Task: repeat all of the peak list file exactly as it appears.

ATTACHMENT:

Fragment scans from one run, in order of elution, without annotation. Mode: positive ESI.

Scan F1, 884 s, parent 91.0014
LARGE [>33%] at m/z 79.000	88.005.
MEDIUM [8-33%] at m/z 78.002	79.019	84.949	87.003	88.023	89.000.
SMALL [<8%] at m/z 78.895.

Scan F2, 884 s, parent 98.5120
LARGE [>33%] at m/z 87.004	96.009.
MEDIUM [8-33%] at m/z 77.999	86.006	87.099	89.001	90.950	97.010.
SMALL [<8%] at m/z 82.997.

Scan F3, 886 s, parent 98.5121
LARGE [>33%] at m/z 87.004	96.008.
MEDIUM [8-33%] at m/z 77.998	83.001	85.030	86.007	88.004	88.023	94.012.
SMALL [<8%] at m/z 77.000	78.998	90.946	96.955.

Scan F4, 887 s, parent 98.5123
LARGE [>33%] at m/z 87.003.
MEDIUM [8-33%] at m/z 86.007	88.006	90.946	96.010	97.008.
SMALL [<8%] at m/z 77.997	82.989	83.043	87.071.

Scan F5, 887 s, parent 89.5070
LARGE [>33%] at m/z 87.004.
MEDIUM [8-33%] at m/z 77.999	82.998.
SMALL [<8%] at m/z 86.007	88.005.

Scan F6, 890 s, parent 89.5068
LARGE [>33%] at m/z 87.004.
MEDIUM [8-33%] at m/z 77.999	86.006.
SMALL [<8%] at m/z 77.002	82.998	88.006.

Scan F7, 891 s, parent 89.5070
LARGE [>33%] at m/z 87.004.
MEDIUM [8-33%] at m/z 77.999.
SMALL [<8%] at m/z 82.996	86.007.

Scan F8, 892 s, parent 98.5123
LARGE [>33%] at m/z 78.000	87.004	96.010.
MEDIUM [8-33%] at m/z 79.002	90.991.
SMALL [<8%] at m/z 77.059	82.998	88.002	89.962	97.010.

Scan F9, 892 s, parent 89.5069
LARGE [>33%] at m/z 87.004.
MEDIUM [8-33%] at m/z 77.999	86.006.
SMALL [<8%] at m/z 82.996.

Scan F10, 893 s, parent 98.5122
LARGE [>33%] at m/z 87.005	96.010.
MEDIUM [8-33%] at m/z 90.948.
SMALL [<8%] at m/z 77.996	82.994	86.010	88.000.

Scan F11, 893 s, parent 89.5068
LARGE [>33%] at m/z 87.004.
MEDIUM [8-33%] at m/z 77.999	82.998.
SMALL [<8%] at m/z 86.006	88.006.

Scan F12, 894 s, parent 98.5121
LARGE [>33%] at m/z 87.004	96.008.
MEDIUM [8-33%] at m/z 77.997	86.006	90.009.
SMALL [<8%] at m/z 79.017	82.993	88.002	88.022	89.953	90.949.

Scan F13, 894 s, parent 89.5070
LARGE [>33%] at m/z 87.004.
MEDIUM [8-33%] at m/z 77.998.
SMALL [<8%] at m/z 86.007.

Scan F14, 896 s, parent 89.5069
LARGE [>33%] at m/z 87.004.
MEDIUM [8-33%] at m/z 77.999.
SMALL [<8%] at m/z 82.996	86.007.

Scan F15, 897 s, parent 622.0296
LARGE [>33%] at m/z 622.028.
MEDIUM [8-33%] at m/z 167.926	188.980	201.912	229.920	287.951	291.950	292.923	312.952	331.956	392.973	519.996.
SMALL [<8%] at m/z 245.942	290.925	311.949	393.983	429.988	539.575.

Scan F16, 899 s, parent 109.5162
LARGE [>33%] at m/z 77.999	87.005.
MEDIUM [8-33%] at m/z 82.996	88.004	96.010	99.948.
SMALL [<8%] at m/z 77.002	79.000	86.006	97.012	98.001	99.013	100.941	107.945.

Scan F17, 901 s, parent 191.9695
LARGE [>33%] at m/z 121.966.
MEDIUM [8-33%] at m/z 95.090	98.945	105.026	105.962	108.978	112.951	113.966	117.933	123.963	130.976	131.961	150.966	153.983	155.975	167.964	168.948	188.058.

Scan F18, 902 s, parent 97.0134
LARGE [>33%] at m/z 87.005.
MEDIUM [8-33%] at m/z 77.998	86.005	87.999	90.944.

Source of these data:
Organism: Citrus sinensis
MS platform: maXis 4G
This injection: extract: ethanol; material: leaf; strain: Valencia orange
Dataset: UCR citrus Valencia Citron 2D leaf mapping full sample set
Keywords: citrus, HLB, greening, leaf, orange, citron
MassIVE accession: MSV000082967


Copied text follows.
Fragment scans from one run, in order of elution, without annotation. Mode: positive ESI.

Scan F1, 884 s, parent 91.0014
LARGE [>33%] at m/z 79.000	88.005.
MEDIUM [8-33%] at m/z 78.002	79.019	84.949	87.003	88.023	89.000.
SMALL [<8%] at m/z 78.895.

Scan F2, 884 s, parent 98.5120
LARGE [>33%] at m/z 87.004	96.009.
MEDIUM [8-33%] at m/z 77.999	86.006	87.099	89.001	90.950	97.010.
SMALL [<8%] at m/z 82.997.

Scan F3, 886 s, parent 98.5121
LARGE [>33%] at m/z 87.004	96.008.
MEDIUM [8-33%] at m/z 77.998	83.001	85.030	86.007	88.004	88.023	94.012.
SMALL [<8%] at m/z 77.000	78.998	90.946	96.955.

Scan F4, 887 s, parent 98.5123
LARGE [>33%] at m/z 87.003.
MEDIUM [8-33%] at m/z 86.007	88.006	90.946	96.010	97.008.
SMALL [<8%] at m/z 77.997	82.989	83.043	87.071.

Scan F5, 887 s, parent 89.5070
LARGE [>33%] at m/z 87.004.
MEDIUM [8-33%] at m/z 77.999	82.998.
SMALL [<8%] at m/z 86.007	88.005.

Scan F6, 890 s, parent 89.5068
LARGE [>33%] at m/z 87.004.
MEDIUM [8-33%] at m/z 77.999	86.006.
SMALL [<8%] at m/z 77.002	82.998	88.006.

Scan F7, 891 s, parent 89.5070
LARGE [>33%] at m/z 87.004.
MEDIUM [8-33%] at m/z 77.999.
SMALL [<8%] at m/z 82.996	86.007.

Scan F8, 892 s, parent 98.5123
LARGE [>33%] at m/z 78.000	87.004	96.010.
MEDIUM [8-33%] at m/z 79.002	90.991.
SMALL [<8%] at m/z 77.059	82.998	88.002	89.962	97.010.

Scan F9, 892 s, parent 89.5069
LARGE [>33%] at m/z 87.004.
MEDIUM [8-33%] at m/z 77.999	86.006.
SMALL [<8%] at m/z 82.996.

Scan F10, 893 s, parent 98.5122
LARGE [>33%] at m/z 87.005	96.010.
MEDIUM [8-33%] at m/z 90.948.
SMALL [<8%] at m/z 77.996	82.994	86.010	88.000.

Scan F11, 893 s, parent 89.5068
LARGE [>33%] at m/z 87.004.
MEDIUM [8-33%] at m/z 77.999	82.998.
SMALL [<8%] at m/z 86.006	88.006.

Scan F12, 894 s, parent 98.5121
LARGE [>33%] at m/z 87.004	96.008.
MEDIUM [8-33%] at m/z 77.997	86.006	90.009.
SMALL [<8%] at m/z 79.017	82.993	88.002	88.022	89.953	90.949.

Scan F13, 894 s, parent 89.5070
LARGE [>33%] at m/z 87.004.
MEDIUM [8-33%] at m/z 77.998.
SMALL [<8%] at m/z 86.007.

Scan F14, 896 s, parent 89.5069
LARGE [>33%] at m/z 87.004.
MEDIUM [8-33%] at m/z 77.999.
SMALL [<8%] at m/z 82.996	86.007.

Scan F15, 897 s, parent 622.0296
LARGE [>33%] at m/z 622.028.
MEDIUM [8-33%] at m/z 167.926	188.980	201.912	229.920	287.951	291.950	292.923	312.952	331.956	392.973	519.996.
SMALL [<8%] at m/z 245.942	290.925	311.949	393.983	429.988	539.575.

Scan F16, 899 s, parent 109.5162
LARGE [>33%] at m/z 77.999	87.005.
MEDIUM [8-33%] at m/z 82.996	88.004	96.010	99.948.
SMALL [<8%] at m/z 77.002	79.000	86.006	97.012	98.001	99.013	100.941	107.945.

Scan F17, 901 s, parent 191.9695
LARGE [>33%] at m/z 121.966.
MEDIUM [8-33%] at m/z 95.090	98.945	105.026	105.962	108.978	112.951	113.966	117.933	123.963	130.976	131.961	150.966	153.983	155.975	167.964	168.948	188.058.

Scan F18, 902 s, parent 97.0134
LARGE [>33%] at m/z 87.005.
MEDIUM [8-33%] at m/z 77.998	86.005	87.999	90.944.

Source of these data:
Organism: Citrus sinensis
MS platform: maXis 4G
This injection: extract: ethanol; material: leaf; strain: Valencia orange
Dataset: UCR citrus Valencia Citron 2D leaf mapping full sample set
Keywords: citrus, HLB, greening, leaf, orange, citron
MassIVE accession: MSV000082967